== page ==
Grand, grandiose, obsessive, overbearing, precocious, pretentious -- you could spend a lifetime browsing the thesaurus and still never put your finger on everything that makes Jobriath's debut the legend that it is. Part of the problem, of course, is reputation -- after 20 years of being hammered as the hype that scuppered glam rock in the U.S., then five more of rediscovery and absolute reinvention, Jobriath is today revered as much for its maker's status as gay America's first public icon as for its actual contents. Maybe even more so. Strip away such hullabaloo, however, and you're still left with an album that merits all the applause. Of course it's rock -- "World Without End" and "Earthling" are even funk rock, and so smartly shade David Bowie's "Fame" and "Stay" bookends that one cannot help but wonder -- but it's so much more than that. Jobriath's voice falls somewhere between vaudeville over-elucidation and operatic emphasis; his lyrics ooze pierrots, aliens, and movie stars, and his arrangements make Queen sound like an underachieving garage band. A few years later, Meatloaf would take a similar grasp on the vastness of excess and make a million. Jobriath made a millstone, but the parallels are apparent all the same. Heartfelt ballad as medieval battering ram. The stars of the show are spotlit from the start. Eddie Kramer's production ranks among his most unrestrained ever, so that even the piano ballads are draped across the broadest of stages. Add the band to the brew, and you can hear the kitchen sinks flying in. But if Jobriath (like Bat Out of Hell) is awash in brain-charring overkill, the surfeit is by no means gratuitous -- or rather, it is, but only because it needs to be. In any other surroundings, songs like "Movie Queen" and "Inside" would seem slight and trite. Here they are the shade that prefigures the light -- the sun-bright blast of "Morning Starship," the Rocky Horror boogie of "Rock of Ages," the unfettered majesty of "Take Me I'm Yours." Jobriath's songs are big-screen Cinerama, the slightest motion ten feet tall, the tiniest whisper Sensurround sharp. And just when you think they can't get any bigger, "Blow Away" wraps things up with a choral concerto, a hammy hymn, an exaggeration so huge that even the lyrical lift from Three Little Piggies sounds dramatic and profound. Grand and grandiose, obsessive and overbearing, precocious, and pretentious -- it's Jobriath. What else did you expect?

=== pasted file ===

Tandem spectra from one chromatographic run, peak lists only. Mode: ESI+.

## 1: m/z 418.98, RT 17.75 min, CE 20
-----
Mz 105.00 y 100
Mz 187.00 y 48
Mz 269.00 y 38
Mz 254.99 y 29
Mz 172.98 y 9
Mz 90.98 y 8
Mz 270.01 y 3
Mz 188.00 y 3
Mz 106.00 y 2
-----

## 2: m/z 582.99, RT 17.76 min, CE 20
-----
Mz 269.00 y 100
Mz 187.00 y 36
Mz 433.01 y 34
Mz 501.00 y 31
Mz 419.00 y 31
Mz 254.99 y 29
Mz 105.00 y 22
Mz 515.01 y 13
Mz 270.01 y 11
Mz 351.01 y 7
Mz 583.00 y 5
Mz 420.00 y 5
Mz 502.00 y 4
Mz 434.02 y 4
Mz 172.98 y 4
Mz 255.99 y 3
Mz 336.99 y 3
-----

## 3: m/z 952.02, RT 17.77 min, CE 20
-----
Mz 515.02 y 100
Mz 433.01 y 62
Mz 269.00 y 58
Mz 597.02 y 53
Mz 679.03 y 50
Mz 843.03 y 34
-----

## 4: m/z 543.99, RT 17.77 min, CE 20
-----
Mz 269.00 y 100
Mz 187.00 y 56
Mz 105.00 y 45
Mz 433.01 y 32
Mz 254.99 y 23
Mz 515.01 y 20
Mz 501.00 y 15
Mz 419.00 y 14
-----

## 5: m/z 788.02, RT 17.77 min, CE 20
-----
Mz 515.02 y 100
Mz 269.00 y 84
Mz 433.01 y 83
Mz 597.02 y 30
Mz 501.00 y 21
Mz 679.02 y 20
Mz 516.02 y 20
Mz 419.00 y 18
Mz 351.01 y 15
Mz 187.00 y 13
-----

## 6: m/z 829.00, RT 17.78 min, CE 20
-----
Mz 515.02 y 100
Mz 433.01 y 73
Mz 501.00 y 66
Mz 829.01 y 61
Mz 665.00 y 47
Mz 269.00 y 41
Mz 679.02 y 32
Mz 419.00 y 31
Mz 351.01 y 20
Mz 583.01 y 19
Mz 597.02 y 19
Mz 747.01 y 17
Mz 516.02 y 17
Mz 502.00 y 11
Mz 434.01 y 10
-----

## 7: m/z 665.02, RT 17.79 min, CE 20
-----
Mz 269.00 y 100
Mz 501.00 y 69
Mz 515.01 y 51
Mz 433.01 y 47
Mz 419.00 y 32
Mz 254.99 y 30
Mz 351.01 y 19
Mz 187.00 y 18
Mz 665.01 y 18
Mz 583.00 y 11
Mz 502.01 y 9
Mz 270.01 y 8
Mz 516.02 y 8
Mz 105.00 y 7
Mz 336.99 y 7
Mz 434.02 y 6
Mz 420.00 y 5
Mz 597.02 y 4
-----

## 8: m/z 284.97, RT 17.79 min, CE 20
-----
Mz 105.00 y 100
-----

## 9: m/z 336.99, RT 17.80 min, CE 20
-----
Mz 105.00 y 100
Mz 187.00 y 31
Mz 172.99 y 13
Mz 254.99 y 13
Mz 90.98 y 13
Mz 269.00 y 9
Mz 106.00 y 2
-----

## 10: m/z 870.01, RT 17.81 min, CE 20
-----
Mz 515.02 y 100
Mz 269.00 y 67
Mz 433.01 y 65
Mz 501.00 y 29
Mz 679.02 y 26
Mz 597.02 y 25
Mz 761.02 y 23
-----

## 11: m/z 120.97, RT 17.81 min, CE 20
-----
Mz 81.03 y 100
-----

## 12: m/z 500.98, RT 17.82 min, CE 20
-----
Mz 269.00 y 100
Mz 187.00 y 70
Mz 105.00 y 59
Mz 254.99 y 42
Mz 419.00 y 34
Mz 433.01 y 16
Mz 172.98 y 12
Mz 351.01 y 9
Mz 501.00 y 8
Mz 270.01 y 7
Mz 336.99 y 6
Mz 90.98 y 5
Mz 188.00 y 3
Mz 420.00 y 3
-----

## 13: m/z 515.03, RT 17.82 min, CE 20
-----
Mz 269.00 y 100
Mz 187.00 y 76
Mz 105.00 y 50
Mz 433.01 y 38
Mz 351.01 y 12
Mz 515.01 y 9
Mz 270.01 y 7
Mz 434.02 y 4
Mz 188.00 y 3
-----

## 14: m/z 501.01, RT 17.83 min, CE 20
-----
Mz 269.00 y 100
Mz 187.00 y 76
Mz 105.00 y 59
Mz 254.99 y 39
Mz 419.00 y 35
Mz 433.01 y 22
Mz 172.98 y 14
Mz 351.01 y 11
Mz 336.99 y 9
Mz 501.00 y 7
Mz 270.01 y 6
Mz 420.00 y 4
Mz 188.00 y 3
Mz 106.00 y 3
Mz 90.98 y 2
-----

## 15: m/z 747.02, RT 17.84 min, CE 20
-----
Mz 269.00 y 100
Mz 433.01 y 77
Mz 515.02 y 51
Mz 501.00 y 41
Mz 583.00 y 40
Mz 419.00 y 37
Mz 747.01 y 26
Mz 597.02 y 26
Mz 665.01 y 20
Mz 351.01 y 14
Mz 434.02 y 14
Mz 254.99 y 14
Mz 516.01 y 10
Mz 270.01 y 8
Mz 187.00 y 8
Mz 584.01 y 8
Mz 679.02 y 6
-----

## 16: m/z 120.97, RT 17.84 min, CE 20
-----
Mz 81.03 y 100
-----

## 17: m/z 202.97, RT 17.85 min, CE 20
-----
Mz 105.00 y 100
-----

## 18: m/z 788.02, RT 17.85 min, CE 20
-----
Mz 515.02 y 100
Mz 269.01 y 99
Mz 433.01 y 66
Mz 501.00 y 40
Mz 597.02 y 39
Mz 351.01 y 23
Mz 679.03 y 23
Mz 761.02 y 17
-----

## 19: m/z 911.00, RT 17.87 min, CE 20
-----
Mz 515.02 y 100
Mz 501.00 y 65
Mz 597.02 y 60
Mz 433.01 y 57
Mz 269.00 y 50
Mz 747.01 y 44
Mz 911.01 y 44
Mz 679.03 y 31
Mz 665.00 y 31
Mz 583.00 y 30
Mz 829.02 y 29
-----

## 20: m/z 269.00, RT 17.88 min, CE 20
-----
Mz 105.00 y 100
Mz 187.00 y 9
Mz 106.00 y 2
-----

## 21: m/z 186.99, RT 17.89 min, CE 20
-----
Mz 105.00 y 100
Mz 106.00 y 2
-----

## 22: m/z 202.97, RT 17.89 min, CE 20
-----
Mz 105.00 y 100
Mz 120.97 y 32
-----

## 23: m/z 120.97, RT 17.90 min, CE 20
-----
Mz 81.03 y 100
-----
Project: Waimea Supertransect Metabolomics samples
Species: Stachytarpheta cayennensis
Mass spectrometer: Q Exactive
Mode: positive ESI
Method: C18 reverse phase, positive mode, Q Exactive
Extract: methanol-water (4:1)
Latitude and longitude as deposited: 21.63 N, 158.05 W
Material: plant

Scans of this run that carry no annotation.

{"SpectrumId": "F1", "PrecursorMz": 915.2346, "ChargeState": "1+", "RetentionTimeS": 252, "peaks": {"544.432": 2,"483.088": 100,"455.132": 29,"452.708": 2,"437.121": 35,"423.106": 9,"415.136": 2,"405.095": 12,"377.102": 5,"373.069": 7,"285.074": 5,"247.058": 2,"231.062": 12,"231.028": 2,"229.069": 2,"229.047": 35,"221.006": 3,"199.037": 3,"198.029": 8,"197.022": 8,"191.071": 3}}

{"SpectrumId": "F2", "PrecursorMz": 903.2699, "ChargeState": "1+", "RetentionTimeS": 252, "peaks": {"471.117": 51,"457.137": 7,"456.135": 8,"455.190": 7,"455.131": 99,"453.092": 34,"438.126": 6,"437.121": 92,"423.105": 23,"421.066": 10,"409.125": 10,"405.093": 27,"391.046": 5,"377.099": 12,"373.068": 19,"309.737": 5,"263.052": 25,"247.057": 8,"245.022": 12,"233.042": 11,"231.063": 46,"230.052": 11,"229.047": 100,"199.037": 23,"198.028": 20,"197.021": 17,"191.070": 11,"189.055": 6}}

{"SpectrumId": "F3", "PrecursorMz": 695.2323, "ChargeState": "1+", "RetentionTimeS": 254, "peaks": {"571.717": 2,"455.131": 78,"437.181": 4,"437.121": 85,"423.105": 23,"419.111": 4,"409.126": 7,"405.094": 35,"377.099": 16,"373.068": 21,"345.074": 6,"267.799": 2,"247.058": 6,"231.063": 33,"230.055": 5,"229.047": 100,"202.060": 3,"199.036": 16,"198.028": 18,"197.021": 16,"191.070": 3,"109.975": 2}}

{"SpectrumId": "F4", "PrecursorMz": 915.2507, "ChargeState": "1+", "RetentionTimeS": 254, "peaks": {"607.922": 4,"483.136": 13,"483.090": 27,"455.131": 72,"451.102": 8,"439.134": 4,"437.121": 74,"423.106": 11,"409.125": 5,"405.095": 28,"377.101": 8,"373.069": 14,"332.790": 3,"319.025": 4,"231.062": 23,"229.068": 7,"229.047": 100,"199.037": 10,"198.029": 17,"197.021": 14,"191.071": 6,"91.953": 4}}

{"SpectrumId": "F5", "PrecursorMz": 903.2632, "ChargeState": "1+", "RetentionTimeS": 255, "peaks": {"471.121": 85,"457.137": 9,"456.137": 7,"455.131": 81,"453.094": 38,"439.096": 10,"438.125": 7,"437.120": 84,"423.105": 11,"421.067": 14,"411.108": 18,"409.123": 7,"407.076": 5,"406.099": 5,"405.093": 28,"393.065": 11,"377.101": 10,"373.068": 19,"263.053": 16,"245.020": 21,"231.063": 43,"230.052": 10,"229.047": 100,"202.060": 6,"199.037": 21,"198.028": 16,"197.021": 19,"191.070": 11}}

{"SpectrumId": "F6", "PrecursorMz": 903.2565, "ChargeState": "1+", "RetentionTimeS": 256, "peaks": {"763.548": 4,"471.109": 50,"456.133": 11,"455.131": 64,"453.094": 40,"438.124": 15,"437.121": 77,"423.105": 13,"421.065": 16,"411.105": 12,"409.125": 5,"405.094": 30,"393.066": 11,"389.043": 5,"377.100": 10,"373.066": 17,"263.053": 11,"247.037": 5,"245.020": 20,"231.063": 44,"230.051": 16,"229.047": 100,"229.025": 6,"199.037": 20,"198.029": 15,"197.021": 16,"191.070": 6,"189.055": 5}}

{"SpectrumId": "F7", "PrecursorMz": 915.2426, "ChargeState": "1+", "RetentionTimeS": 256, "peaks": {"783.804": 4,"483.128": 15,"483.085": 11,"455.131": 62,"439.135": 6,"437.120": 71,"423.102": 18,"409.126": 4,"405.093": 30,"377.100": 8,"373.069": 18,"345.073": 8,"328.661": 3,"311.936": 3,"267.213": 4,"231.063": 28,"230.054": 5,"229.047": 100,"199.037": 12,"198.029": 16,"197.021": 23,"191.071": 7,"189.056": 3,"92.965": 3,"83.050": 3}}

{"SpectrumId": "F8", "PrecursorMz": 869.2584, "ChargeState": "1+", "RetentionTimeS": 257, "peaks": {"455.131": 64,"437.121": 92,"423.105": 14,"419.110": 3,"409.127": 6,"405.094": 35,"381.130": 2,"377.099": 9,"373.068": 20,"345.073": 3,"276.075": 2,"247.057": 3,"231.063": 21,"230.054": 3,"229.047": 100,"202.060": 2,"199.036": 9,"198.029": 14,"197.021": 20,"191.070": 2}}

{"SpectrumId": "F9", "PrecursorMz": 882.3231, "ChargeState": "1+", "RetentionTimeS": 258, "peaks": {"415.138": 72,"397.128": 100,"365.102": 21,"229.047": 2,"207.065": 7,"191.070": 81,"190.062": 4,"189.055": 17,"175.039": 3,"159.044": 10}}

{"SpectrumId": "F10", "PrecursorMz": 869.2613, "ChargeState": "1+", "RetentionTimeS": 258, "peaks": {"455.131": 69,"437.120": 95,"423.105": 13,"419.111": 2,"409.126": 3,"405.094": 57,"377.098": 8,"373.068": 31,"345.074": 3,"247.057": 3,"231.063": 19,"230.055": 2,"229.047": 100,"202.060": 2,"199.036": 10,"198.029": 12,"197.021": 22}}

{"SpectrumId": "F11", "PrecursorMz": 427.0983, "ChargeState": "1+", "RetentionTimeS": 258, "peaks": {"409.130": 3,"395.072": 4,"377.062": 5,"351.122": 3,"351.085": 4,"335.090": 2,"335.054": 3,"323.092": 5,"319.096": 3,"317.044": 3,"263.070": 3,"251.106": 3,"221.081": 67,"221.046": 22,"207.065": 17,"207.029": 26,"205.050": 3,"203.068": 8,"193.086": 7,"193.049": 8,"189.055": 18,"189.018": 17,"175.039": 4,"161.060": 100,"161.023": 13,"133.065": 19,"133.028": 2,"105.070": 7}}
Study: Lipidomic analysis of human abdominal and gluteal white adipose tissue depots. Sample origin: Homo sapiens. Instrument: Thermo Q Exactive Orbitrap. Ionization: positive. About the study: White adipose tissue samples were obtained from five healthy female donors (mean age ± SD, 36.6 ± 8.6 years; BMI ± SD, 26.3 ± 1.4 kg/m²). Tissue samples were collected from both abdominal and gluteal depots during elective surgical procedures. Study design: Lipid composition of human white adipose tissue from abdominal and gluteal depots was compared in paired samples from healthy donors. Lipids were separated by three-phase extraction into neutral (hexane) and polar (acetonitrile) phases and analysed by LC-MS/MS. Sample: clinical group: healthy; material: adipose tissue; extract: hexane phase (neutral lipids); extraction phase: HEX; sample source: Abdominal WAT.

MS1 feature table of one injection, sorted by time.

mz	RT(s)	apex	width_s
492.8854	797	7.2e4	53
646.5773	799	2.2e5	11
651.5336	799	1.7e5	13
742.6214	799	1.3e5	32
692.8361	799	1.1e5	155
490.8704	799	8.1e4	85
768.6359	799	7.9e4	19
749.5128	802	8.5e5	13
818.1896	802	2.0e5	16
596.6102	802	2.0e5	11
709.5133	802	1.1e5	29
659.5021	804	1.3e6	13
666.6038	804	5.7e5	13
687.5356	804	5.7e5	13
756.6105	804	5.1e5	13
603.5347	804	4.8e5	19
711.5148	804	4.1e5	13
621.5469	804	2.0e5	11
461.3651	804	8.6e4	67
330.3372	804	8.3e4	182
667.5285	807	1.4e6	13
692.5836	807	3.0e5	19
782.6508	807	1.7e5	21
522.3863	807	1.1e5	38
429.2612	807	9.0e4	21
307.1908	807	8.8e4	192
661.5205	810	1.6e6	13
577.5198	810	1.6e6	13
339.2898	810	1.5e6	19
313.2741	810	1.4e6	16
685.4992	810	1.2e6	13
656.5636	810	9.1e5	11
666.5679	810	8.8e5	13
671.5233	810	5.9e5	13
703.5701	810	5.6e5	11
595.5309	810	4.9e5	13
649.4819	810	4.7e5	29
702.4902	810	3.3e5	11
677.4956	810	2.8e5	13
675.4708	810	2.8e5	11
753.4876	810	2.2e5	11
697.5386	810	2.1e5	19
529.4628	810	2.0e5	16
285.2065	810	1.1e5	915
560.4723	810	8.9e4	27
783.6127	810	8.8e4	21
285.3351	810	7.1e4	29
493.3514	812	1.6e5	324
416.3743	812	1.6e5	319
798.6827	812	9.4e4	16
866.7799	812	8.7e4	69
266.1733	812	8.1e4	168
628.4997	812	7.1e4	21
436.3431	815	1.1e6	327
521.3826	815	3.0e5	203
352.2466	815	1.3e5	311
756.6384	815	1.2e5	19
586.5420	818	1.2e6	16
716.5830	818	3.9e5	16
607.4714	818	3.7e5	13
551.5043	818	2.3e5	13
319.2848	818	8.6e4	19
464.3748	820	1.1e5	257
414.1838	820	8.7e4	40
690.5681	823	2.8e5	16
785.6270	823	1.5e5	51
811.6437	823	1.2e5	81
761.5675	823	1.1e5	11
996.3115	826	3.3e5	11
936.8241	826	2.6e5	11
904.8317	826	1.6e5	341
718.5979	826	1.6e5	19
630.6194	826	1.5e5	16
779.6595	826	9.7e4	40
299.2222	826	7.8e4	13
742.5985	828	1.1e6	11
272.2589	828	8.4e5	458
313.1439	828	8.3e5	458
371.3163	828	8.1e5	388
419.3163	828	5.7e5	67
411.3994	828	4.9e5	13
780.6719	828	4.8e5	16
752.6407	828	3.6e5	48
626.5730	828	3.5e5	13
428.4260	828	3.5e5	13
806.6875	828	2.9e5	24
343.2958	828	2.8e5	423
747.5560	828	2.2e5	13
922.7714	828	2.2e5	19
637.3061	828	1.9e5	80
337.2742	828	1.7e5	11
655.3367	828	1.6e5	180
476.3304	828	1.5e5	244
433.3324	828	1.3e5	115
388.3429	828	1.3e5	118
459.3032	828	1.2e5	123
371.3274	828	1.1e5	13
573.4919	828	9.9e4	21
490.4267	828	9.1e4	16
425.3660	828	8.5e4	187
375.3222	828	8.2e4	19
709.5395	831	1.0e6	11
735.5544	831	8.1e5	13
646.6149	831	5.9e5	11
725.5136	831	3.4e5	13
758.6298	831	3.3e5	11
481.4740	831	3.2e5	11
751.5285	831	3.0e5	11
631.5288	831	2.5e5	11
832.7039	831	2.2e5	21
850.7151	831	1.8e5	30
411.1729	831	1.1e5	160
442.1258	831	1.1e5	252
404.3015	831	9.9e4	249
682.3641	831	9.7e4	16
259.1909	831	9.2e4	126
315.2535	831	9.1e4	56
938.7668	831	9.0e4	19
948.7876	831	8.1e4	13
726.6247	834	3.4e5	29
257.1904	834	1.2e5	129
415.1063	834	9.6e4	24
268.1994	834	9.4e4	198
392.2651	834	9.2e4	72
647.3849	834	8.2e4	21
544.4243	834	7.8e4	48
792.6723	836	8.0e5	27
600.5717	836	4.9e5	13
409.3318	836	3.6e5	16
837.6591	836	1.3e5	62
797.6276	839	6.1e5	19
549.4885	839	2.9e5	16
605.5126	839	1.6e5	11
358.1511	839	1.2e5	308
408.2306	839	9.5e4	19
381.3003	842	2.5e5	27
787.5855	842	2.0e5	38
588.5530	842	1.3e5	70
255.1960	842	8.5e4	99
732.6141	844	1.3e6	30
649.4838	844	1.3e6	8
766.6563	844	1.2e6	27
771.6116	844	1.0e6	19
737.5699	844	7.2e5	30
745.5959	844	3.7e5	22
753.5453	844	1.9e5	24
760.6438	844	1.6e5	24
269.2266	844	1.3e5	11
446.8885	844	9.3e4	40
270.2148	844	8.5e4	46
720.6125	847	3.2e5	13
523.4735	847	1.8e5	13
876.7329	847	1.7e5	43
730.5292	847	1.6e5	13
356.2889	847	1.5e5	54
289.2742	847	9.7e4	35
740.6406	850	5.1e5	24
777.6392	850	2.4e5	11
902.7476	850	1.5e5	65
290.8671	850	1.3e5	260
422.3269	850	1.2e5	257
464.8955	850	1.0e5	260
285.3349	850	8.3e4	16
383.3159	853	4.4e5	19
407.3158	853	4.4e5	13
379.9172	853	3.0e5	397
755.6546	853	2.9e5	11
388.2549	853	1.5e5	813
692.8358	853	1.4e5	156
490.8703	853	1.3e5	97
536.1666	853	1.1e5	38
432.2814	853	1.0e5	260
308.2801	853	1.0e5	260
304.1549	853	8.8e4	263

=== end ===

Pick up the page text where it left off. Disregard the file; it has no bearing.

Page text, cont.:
by Dave Thompson